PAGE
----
In her role as teacher, Barbara supports students taking their Keystage 3 Information and Literacy Skills course, as well as helping Sixth Form students with their bibliographic and referencing skills, and their extended project.
I should mention here that this type of teaching could be supported in non-school libraries as well. For example, I recently helped a local Sixth Form student with their extended project because they were focusing on an aspect off polar history. We should be encouraging local (and non-local) students in to use our collections, and in an academic context this could be a form of access and outreach. Their experience of using a “real” university-level library could very well inspire and encourage students when they start considering their university applications in a few years’ time.
Continuing Professional Development (CPD)
One key piece of advice that Barbara gave everyone is that you have to learn new skills by getting involved and being proactive. Sitting behind a desk and saying that something is “not in your job description” is a sure fire way of missing out on chances to learn new skills. Learning does not just happen on the job. Barbara listed several suggestions such as volunteering to organise a trip or sitting on a CILIP committee.
Whatever you do, you need to always be thinking about continuing personal development. Learning never stops, especially in a world that is constantly changing!
One main plus of doing chartership is that it shows off your continuing CPD efforts. Rather surprisingly, to me anyway, activities such as blogging, or chatting on online forums, attending branch meetings, and going to lib meets all count towards CPD!
Barbara also suggested that people do the following things to continue CPD:
- Sign up for newsletters in your sector. They may well have links to recent reports which will allow you to be proactive in your information provision
- Read blogs
- Use social media
- To help with all the above points, create an email for professional use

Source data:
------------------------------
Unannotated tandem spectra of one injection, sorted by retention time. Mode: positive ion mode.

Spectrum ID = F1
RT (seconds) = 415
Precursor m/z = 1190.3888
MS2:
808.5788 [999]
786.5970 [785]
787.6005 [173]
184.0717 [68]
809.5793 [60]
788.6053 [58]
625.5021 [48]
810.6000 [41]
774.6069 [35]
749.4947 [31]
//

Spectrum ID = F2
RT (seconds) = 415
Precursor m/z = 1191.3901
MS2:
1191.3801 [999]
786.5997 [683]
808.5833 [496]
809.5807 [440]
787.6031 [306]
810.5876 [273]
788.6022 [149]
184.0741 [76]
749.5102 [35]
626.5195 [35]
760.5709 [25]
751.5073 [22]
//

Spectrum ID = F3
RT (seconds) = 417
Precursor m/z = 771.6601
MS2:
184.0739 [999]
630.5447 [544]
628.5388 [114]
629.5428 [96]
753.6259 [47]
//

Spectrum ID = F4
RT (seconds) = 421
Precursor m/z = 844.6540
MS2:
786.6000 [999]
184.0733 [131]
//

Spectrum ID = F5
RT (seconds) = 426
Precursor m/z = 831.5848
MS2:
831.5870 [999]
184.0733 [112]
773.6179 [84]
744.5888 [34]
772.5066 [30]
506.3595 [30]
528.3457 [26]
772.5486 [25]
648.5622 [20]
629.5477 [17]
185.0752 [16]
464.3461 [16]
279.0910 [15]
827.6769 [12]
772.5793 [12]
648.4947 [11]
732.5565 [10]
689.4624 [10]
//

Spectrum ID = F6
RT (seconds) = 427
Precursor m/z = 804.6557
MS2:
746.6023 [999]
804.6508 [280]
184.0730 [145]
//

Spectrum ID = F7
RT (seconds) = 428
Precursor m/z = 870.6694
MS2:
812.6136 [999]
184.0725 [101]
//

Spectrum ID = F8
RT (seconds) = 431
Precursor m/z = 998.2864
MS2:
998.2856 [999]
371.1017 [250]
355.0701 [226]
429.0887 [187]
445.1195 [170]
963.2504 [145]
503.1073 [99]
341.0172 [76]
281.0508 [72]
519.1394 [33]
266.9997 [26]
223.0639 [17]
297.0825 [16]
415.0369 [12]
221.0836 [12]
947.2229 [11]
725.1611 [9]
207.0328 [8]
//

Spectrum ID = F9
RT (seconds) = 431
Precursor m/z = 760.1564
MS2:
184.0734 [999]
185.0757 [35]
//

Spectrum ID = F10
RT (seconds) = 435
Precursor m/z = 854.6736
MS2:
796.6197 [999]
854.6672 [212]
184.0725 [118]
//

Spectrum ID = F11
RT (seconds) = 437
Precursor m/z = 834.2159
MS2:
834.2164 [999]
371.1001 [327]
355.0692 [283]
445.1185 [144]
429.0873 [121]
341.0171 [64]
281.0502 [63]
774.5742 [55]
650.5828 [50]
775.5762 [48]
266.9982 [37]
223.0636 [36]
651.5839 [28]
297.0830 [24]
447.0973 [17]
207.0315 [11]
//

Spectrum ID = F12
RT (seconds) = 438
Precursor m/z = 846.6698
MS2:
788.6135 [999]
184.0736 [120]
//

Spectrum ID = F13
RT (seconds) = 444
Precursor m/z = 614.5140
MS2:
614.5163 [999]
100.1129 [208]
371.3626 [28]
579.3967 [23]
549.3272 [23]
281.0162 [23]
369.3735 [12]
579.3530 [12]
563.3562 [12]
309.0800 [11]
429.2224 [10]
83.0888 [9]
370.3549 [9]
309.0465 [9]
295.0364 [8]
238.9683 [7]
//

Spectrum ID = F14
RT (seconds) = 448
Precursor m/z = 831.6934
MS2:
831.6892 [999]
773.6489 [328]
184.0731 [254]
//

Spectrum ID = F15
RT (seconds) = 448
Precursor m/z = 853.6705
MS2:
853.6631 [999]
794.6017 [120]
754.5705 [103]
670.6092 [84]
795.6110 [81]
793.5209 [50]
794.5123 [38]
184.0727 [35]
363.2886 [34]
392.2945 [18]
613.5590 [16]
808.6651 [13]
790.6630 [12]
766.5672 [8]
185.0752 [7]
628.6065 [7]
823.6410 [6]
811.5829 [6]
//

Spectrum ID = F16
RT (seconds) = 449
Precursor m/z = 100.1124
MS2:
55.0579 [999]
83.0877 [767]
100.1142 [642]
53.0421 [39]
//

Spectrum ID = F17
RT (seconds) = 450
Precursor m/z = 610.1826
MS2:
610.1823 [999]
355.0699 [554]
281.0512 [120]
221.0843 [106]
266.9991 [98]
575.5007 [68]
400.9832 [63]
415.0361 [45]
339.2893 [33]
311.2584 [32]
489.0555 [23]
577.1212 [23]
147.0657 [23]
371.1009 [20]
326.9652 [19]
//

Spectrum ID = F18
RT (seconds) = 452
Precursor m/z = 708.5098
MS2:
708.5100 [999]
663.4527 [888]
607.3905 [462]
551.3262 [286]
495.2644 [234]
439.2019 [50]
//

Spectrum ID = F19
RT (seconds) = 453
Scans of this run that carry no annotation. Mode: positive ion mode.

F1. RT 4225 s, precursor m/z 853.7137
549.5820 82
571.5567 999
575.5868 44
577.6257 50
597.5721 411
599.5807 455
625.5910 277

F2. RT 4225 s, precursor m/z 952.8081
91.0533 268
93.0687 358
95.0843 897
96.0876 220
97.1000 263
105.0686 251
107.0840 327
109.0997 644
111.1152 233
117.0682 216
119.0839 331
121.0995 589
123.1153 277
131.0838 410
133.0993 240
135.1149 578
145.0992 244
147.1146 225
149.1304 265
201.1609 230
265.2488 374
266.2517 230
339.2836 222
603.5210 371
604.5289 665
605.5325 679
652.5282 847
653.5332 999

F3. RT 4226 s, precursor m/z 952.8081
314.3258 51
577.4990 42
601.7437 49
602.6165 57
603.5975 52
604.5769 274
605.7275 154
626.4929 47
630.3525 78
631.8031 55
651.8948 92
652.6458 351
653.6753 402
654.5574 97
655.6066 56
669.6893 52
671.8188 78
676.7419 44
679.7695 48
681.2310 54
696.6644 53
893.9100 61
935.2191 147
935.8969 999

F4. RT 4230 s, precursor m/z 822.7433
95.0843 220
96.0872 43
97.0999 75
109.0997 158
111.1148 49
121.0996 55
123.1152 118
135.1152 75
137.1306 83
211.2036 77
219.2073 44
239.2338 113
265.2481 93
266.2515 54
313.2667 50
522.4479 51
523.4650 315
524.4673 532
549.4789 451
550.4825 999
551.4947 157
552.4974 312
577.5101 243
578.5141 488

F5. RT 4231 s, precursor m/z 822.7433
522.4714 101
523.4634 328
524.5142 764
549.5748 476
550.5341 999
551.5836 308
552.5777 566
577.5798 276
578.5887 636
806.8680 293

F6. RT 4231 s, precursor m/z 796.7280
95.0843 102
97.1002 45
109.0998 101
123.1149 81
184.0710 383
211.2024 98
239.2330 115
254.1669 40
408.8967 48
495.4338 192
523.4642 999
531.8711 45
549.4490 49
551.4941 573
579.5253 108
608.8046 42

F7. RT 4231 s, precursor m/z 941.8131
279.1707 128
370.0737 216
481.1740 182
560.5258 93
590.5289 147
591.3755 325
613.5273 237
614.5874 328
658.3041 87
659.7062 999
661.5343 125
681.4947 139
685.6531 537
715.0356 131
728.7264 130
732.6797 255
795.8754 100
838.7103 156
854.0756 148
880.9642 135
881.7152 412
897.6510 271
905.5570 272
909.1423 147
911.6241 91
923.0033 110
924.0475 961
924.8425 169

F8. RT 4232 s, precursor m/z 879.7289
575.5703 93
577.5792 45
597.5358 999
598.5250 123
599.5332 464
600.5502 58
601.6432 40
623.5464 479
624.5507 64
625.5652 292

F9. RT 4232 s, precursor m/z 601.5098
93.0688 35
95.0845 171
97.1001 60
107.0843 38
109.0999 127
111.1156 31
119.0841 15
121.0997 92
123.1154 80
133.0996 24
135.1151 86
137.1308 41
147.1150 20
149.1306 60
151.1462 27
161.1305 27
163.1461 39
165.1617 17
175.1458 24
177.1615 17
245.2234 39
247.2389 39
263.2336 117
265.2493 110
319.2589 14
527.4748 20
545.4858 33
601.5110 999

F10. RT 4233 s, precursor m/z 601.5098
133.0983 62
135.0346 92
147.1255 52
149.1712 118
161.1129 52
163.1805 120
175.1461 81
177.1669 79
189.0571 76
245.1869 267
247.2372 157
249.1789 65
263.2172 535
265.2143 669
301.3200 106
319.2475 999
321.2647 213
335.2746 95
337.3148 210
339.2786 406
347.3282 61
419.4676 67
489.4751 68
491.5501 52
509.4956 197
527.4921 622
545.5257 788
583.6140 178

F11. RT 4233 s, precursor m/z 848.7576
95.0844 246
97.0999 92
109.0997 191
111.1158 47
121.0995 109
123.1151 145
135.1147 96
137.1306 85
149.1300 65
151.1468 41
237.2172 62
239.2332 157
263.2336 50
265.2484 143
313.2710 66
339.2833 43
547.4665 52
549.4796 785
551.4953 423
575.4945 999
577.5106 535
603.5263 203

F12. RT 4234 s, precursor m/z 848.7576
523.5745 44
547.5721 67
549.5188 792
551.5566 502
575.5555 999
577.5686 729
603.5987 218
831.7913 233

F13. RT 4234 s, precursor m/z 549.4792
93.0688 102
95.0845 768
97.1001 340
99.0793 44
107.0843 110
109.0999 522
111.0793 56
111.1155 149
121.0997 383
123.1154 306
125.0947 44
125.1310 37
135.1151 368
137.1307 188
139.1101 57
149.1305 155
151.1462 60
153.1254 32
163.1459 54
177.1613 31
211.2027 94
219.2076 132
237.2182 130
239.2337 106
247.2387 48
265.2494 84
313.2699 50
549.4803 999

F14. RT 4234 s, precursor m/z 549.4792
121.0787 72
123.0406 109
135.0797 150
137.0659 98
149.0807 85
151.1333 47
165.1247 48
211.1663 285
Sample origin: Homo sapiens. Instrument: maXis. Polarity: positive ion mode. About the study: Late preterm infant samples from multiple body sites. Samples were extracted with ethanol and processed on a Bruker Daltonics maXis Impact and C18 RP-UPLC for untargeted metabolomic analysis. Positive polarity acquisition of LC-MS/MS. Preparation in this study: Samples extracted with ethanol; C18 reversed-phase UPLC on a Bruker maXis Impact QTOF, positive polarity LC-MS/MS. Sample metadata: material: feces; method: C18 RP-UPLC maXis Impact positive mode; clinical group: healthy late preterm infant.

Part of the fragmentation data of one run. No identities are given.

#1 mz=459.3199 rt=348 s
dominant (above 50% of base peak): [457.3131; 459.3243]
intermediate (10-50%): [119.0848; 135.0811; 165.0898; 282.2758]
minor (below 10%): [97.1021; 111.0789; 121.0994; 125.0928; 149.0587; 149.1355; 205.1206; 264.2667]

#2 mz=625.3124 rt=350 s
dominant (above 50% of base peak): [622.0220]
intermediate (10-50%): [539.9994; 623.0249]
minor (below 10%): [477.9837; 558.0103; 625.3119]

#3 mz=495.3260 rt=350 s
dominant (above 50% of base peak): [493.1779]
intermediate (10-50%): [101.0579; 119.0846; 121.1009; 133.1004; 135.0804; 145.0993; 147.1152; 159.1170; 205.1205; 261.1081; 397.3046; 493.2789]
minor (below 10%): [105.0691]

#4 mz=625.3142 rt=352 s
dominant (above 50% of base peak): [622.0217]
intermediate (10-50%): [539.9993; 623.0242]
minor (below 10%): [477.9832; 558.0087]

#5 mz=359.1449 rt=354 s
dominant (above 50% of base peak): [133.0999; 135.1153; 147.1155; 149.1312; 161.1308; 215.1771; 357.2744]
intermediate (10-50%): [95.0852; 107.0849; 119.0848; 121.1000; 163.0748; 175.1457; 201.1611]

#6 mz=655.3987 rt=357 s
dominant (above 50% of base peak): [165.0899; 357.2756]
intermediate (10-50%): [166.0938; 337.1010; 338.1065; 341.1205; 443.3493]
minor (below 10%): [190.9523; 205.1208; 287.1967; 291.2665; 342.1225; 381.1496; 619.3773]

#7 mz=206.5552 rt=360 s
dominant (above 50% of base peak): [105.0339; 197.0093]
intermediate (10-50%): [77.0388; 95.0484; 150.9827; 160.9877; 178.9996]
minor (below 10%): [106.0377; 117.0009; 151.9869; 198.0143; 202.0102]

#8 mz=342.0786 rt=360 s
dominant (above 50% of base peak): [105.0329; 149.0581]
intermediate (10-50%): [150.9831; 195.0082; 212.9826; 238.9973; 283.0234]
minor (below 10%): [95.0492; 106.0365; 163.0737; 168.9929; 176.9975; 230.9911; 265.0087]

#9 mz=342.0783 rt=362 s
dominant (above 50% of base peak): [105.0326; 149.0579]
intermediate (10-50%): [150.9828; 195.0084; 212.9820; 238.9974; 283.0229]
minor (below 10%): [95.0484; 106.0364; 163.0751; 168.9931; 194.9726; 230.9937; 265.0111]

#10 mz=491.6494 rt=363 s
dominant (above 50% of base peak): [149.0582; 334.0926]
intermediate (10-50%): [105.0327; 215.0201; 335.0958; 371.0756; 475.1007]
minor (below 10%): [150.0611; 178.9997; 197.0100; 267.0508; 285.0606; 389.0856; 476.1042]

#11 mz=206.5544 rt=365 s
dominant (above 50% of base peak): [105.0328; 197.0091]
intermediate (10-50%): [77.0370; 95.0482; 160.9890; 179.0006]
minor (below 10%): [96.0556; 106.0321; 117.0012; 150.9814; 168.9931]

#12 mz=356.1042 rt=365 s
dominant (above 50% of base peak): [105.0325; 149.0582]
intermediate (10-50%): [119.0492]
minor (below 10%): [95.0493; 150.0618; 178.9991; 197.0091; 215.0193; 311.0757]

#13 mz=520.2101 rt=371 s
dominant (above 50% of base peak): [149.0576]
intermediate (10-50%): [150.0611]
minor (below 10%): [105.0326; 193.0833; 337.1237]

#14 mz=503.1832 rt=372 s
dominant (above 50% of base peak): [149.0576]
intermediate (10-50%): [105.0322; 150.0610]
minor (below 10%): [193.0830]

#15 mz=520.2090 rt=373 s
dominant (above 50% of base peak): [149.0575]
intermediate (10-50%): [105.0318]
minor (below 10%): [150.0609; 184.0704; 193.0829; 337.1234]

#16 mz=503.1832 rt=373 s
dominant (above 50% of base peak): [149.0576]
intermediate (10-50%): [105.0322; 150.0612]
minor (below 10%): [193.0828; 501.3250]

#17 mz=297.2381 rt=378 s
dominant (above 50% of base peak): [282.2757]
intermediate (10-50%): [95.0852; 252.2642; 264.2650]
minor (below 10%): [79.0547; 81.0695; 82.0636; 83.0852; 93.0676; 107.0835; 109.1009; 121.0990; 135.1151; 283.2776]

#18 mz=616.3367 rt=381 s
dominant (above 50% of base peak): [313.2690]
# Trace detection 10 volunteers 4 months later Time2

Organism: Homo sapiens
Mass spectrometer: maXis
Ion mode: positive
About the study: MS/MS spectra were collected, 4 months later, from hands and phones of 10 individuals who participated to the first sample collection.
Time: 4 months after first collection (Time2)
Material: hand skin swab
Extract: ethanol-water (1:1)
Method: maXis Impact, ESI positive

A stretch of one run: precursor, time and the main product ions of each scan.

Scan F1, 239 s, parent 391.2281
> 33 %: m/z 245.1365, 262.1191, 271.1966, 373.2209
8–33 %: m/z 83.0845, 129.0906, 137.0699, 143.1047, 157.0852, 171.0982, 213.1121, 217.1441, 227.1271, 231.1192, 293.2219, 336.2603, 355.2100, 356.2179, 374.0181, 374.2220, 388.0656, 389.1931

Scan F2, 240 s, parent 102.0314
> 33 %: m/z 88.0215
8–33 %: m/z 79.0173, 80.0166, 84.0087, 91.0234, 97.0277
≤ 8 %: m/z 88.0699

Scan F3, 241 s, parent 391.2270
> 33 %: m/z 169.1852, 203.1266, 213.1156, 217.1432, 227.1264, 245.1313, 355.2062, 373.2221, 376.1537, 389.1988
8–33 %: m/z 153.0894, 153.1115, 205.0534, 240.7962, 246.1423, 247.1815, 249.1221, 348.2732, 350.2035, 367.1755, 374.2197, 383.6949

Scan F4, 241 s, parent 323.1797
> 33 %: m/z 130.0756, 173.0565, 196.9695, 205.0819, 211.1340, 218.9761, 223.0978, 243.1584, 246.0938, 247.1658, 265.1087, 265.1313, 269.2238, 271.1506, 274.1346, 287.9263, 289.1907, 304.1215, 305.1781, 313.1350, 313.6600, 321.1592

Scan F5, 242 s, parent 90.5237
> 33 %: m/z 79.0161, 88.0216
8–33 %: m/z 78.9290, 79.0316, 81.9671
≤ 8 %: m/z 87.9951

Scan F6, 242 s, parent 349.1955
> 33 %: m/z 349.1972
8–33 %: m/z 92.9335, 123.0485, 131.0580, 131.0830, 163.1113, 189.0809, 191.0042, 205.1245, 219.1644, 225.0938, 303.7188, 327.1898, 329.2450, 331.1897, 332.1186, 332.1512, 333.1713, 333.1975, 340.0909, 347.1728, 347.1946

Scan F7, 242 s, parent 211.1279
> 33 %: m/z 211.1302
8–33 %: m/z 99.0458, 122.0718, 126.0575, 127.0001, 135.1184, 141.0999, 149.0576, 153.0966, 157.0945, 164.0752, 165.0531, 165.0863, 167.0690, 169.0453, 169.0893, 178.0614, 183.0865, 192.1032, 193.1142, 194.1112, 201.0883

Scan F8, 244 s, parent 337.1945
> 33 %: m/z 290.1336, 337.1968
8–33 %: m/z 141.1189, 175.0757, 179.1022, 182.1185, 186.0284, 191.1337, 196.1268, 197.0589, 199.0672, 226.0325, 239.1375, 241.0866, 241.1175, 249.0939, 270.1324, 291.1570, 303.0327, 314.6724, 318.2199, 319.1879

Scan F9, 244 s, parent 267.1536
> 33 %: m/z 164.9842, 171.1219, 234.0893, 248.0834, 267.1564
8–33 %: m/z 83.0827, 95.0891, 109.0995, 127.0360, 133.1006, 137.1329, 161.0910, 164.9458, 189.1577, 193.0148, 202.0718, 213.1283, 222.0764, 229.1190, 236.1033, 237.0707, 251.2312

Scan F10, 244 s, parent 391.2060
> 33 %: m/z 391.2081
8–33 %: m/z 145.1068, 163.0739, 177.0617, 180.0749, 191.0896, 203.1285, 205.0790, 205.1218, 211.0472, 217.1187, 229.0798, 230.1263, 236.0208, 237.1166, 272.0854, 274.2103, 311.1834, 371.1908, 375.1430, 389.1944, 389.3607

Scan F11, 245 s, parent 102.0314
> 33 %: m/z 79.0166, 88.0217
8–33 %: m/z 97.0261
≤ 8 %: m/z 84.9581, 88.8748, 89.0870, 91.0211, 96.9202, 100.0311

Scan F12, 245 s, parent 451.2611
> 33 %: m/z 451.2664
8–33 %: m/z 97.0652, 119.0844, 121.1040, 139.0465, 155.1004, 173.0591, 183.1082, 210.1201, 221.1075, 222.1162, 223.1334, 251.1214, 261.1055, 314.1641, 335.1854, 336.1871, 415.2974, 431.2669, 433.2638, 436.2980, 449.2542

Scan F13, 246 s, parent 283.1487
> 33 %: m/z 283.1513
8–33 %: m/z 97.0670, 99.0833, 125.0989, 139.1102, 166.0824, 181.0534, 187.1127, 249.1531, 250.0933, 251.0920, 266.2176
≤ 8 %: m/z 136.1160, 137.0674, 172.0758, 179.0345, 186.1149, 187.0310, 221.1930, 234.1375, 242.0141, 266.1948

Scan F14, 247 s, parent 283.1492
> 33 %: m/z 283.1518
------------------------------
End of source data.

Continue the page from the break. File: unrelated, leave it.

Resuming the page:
- Network online
- Share good practice
While CPD counts in a major way to the profession, so too does advocacy. While advocacy can include lobbying, Barbara emphasised the promotion and endorsement of the profession.
“Anyone who is good at what they do make it look easy!”
A key factor with this quote from Barbara is that not many people actually know what we do as a profession and, as a result, there are a lot of misconceptions. I personally have a lot of experience of this with students and academic teaching staff. They are often surprised when we help them with something that we consider simple and typical, but that they had no idea that we were even the people to ask in the first place!
Fundamentally, if you don’t tell people what you do, who else will? The promotion of services is a key part of the advocacy of your library and profession.
Barbara concluded by using an example that many of us are familiar with from our school days. When students are on a trip, they are always told to behave because they are representing their school. The same applies to representing the library profession!
Barbara’s final key pieces of take away advice were:
- Grab opportunities: be flexible, adaptable and say yes!
- Keep learning: your CPD starts today! Be proactive
- Advocate and promote your profession
I found Barbara’s keynote speech to be inspirational and motivational. She really set the tone for the day as she got us all excited about everything that is out there to discover and learn in our careers as new professionals.